Fashion editor Richard Buckley passed away this week at 72, with his partner of 35 years Tom Ford and their son Jack by his side.
Ford was also by Buckley’s side when he was diagnosed with throat cancer back in 1989, nursing him back to health after doctors told Buckley the disease would be fatal. The two had been together for just three years at that point.Read More
Ford not only saw him through those bouts but helped him conquer them in style by designing gray merino wool turtleneck dickeys with keyhole slits and a black silk scarf with slits for Buckley’s tracheostomy tube.
Ford was also fiercely loyal and had no patience for those who chose to gossip about Buckley’s health.
“When I got throat cancer in ’89, there were people who Tom cut out of our lives because of the way they responded,” Buckley said in a 2011 interview with Out.
“My best friend and one of my mentors had died … both from AIDS, and there were a lot of people who just assumed that I had AIDS, and there were some people who wouldn’t come visit me because they were sure they would catch it. And Tom just cut them out – wouldn’t even speak to them if he ran into them on the street.”
A representative for Ford announced the news of Buckley’s passing on Monday.
“It is with great sadness that Tom Ford announces the death of his beloved husband of 35 years, Richard Buckley,” read the brief statement. “Richard passed away peacefully at their home in Los Angeles last night with Tom and their son Jack by his side. He died of natural causes after a prolonged illness.”
The pair met when Buckley was 38 and the editor of Women’s Wear Daily, and Ford, a 25-year-old assistant for designer Cathy Hardwick.
After first catching one another’s eye at a fashion show, they had a chance encounter a few days later when Ford went to pick up clothes from a WWD shoot that Buckley was overseeing for the trade journal.
“He was adorable, and he was a complete fool. He was dancing around, flashing his eyes at me, and trying so hard to be charming. I decided in that elevator ride that I was going to marry him,” Ford recalled of the pair’s first meeting in that 2011 interview with Out. “He seemed so together. He was so handsome, he was so connected, he was so grown-up, so he was very intimidating. And he really chased me.”
Ford would go on to land the spot of creative director at Gucci and later Yves St. Laurent, where he established himself as the seminal designer of the late nineties into the early aughts with his signature mix of provocative cuts, sheer fabrics and high hemlines.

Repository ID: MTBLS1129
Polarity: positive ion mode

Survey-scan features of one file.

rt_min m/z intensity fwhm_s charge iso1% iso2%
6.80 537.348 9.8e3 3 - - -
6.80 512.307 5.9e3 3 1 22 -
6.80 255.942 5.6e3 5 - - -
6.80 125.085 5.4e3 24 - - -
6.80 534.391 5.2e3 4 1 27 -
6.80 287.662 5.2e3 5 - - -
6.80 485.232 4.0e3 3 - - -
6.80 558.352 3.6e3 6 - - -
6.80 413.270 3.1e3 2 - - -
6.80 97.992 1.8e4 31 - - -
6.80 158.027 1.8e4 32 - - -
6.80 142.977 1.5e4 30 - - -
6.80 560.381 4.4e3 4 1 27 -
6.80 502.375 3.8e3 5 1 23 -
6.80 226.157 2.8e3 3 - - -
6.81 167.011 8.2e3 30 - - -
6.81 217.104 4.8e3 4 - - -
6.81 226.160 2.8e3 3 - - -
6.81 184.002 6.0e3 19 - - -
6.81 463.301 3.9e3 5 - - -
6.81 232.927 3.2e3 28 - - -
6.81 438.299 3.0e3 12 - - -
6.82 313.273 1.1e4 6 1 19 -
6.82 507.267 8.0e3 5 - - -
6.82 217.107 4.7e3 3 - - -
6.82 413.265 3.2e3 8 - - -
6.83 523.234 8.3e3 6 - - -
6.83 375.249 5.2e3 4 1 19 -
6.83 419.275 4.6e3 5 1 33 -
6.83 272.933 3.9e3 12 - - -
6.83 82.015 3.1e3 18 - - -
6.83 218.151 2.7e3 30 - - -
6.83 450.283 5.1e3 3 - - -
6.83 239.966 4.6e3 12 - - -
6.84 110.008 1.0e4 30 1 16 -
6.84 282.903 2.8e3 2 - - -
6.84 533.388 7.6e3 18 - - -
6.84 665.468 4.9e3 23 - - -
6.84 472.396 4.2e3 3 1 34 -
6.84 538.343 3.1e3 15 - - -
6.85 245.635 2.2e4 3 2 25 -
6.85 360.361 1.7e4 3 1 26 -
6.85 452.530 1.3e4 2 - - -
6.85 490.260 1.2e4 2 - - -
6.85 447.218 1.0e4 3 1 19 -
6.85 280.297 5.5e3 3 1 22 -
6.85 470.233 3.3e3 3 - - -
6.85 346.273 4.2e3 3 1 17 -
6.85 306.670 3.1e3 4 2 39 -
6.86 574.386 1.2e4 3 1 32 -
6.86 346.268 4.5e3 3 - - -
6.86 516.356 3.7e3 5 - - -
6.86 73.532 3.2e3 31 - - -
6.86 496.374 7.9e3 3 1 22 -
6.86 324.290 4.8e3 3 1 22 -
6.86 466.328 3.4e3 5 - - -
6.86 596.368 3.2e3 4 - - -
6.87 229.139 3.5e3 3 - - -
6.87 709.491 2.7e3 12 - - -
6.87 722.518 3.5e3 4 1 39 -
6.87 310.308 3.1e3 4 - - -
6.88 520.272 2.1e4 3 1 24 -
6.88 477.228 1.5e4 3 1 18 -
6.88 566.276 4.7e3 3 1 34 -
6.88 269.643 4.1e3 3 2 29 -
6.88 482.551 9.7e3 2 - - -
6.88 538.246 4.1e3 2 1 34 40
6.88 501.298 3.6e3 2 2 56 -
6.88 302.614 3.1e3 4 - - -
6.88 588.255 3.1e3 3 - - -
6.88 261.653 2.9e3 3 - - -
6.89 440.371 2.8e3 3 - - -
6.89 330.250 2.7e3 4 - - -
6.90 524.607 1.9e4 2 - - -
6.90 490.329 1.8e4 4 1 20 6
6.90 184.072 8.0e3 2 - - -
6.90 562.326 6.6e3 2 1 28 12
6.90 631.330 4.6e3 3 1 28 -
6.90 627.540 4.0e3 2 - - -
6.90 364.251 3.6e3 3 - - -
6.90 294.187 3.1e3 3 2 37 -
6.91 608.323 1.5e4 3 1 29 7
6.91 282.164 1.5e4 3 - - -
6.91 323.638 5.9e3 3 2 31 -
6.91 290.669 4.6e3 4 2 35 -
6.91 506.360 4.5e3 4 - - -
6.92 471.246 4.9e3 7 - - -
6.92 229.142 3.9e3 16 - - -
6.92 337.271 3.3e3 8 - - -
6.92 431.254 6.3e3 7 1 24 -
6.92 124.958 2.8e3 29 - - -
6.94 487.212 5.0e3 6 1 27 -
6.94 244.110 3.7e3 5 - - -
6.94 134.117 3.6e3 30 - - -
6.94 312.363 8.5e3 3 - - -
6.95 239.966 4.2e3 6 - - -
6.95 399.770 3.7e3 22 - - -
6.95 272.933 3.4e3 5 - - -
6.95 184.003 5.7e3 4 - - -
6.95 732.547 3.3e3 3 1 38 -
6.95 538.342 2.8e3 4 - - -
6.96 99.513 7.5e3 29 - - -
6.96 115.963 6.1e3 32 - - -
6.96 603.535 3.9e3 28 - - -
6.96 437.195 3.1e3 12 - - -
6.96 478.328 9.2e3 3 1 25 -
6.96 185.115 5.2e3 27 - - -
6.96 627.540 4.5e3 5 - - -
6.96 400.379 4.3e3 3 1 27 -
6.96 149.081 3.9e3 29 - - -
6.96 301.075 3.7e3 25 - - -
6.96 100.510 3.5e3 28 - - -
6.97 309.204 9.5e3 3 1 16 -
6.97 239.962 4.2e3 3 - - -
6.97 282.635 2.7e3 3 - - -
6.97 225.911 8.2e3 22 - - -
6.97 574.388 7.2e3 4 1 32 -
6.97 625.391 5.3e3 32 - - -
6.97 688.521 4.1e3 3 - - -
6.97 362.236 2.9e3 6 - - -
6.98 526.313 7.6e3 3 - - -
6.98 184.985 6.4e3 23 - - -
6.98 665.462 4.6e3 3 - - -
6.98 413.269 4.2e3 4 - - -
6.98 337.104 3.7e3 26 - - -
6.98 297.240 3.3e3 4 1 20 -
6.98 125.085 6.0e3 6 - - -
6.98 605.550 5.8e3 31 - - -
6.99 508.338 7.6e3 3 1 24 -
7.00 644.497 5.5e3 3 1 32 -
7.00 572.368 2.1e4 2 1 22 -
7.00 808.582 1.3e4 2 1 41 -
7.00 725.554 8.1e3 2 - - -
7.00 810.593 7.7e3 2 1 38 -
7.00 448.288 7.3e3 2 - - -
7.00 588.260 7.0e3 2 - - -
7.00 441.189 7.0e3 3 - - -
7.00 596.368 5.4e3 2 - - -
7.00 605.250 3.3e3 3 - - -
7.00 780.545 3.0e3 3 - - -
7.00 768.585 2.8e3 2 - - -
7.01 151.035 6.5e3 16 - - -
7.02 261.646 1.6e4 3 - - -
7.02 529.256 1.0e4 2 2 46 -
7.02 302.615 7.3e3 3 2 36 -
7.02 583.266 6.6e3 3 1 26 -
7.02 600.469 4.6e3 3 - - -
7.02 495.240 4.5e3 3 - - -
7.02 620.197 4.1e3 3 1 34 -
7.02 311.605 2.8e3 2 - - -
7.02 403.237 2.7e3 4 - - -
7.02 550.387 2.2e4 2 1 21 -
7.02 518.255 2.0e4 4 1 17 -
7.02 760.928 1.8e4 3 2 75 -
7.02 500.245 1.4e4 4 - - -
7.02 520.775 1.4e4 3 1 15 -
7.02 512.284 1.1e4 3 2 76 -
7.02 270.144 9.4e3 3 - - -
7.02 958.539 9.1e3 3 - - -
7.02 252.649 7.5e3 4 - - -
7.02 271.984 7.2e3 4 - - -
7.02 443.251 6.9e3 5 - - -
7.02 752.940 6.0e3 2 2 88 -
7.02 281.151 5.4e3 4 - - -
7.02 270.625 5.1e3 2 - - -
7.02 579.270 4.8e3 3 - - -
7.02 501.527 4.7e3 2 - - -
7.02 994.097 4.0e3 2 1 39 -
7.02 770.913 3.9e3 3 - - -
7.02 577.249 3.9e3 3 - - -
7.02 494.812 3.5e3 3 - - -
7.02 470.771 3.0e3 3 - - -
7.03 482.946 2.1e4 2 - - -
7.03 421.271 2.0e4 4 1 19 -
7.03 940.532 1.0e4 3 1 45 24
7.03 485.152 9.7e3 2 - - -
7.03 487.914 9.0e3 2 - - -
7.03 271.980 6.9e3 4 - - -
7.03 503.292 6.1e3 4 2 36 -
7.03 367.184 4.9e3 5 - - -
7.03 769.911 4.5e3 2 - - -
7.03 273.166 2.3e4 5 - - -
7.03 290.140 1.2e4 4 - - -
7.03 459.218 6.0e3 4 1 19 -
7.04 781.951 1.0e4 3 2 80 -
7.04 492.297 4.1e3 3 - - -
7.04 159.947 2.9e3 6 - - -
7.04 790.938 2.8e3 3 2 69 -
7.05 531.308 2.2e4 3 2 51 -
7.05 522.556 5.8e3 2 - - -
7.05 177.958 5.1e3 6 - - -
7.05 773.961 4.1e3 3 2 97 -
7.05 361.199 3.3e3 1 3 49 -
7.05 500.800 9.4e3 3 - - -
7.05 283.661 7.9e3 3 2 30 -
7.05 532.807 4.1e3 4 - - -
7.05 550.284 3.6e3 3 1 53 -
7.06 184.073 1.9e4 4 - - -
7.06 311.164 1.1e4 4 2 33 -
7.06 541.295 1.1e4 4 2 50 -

He walked away from those posts in 2004 and soon after set up his eponymous label, which in addition to ready-to-wear, also includes a line of beauty products, eyewear and fragrances.
Why Throat Cancer Is Difficult to Identify
Richard Buckley was not diagnosed with throat cancer until he was stage IV, which is why doctors told him the disease was more than likely fatal.
That is because the symptoms are so common until the disease progresses.
“Throat cancers, specifically those of the base of tongue or the tonsil, patients don’t have any symptoms at all,” Dr. Allen Ho, a medical oncologist who specializes in head and neck cancers at Memorial Sloan Kettering Cancer Center in New York, tells SurvivorNet.
“They may have a sore throat, but more likely, they present with a neck mass and more often than not are completely fine. They don’t have weight loss, they’re not having night sweats, they’re not having issues that are impinging their day-to-day life.”
Dr. Ho explains that over time, however, that mass in the neck will grow so large that there will be several symptoms that are much easier to identify.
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“They will have problems swallowing, they will lose some weight, they will get some pain in their jaw that radiates up to their ear, and they will develop voice changes,” says Dr. Ho. “Their voice will become a little bit froggier, a little deeper, and they may find it more challenging to breathe.”
It can also be challenging for doctors to determine if a patient has cancer because many people present with these symptoms.
“If a patient develops a neck mass, or they have something on their tongue, I have to be honest, most of the time, it’s not cancer,” reveals Dr. Ho. “And that’s the real challenging part of our profession, it’s distinguishing those people who have a reactive lymph node because they had a cold, from someone who really had cancer that is currently growing and spreading to the neck.”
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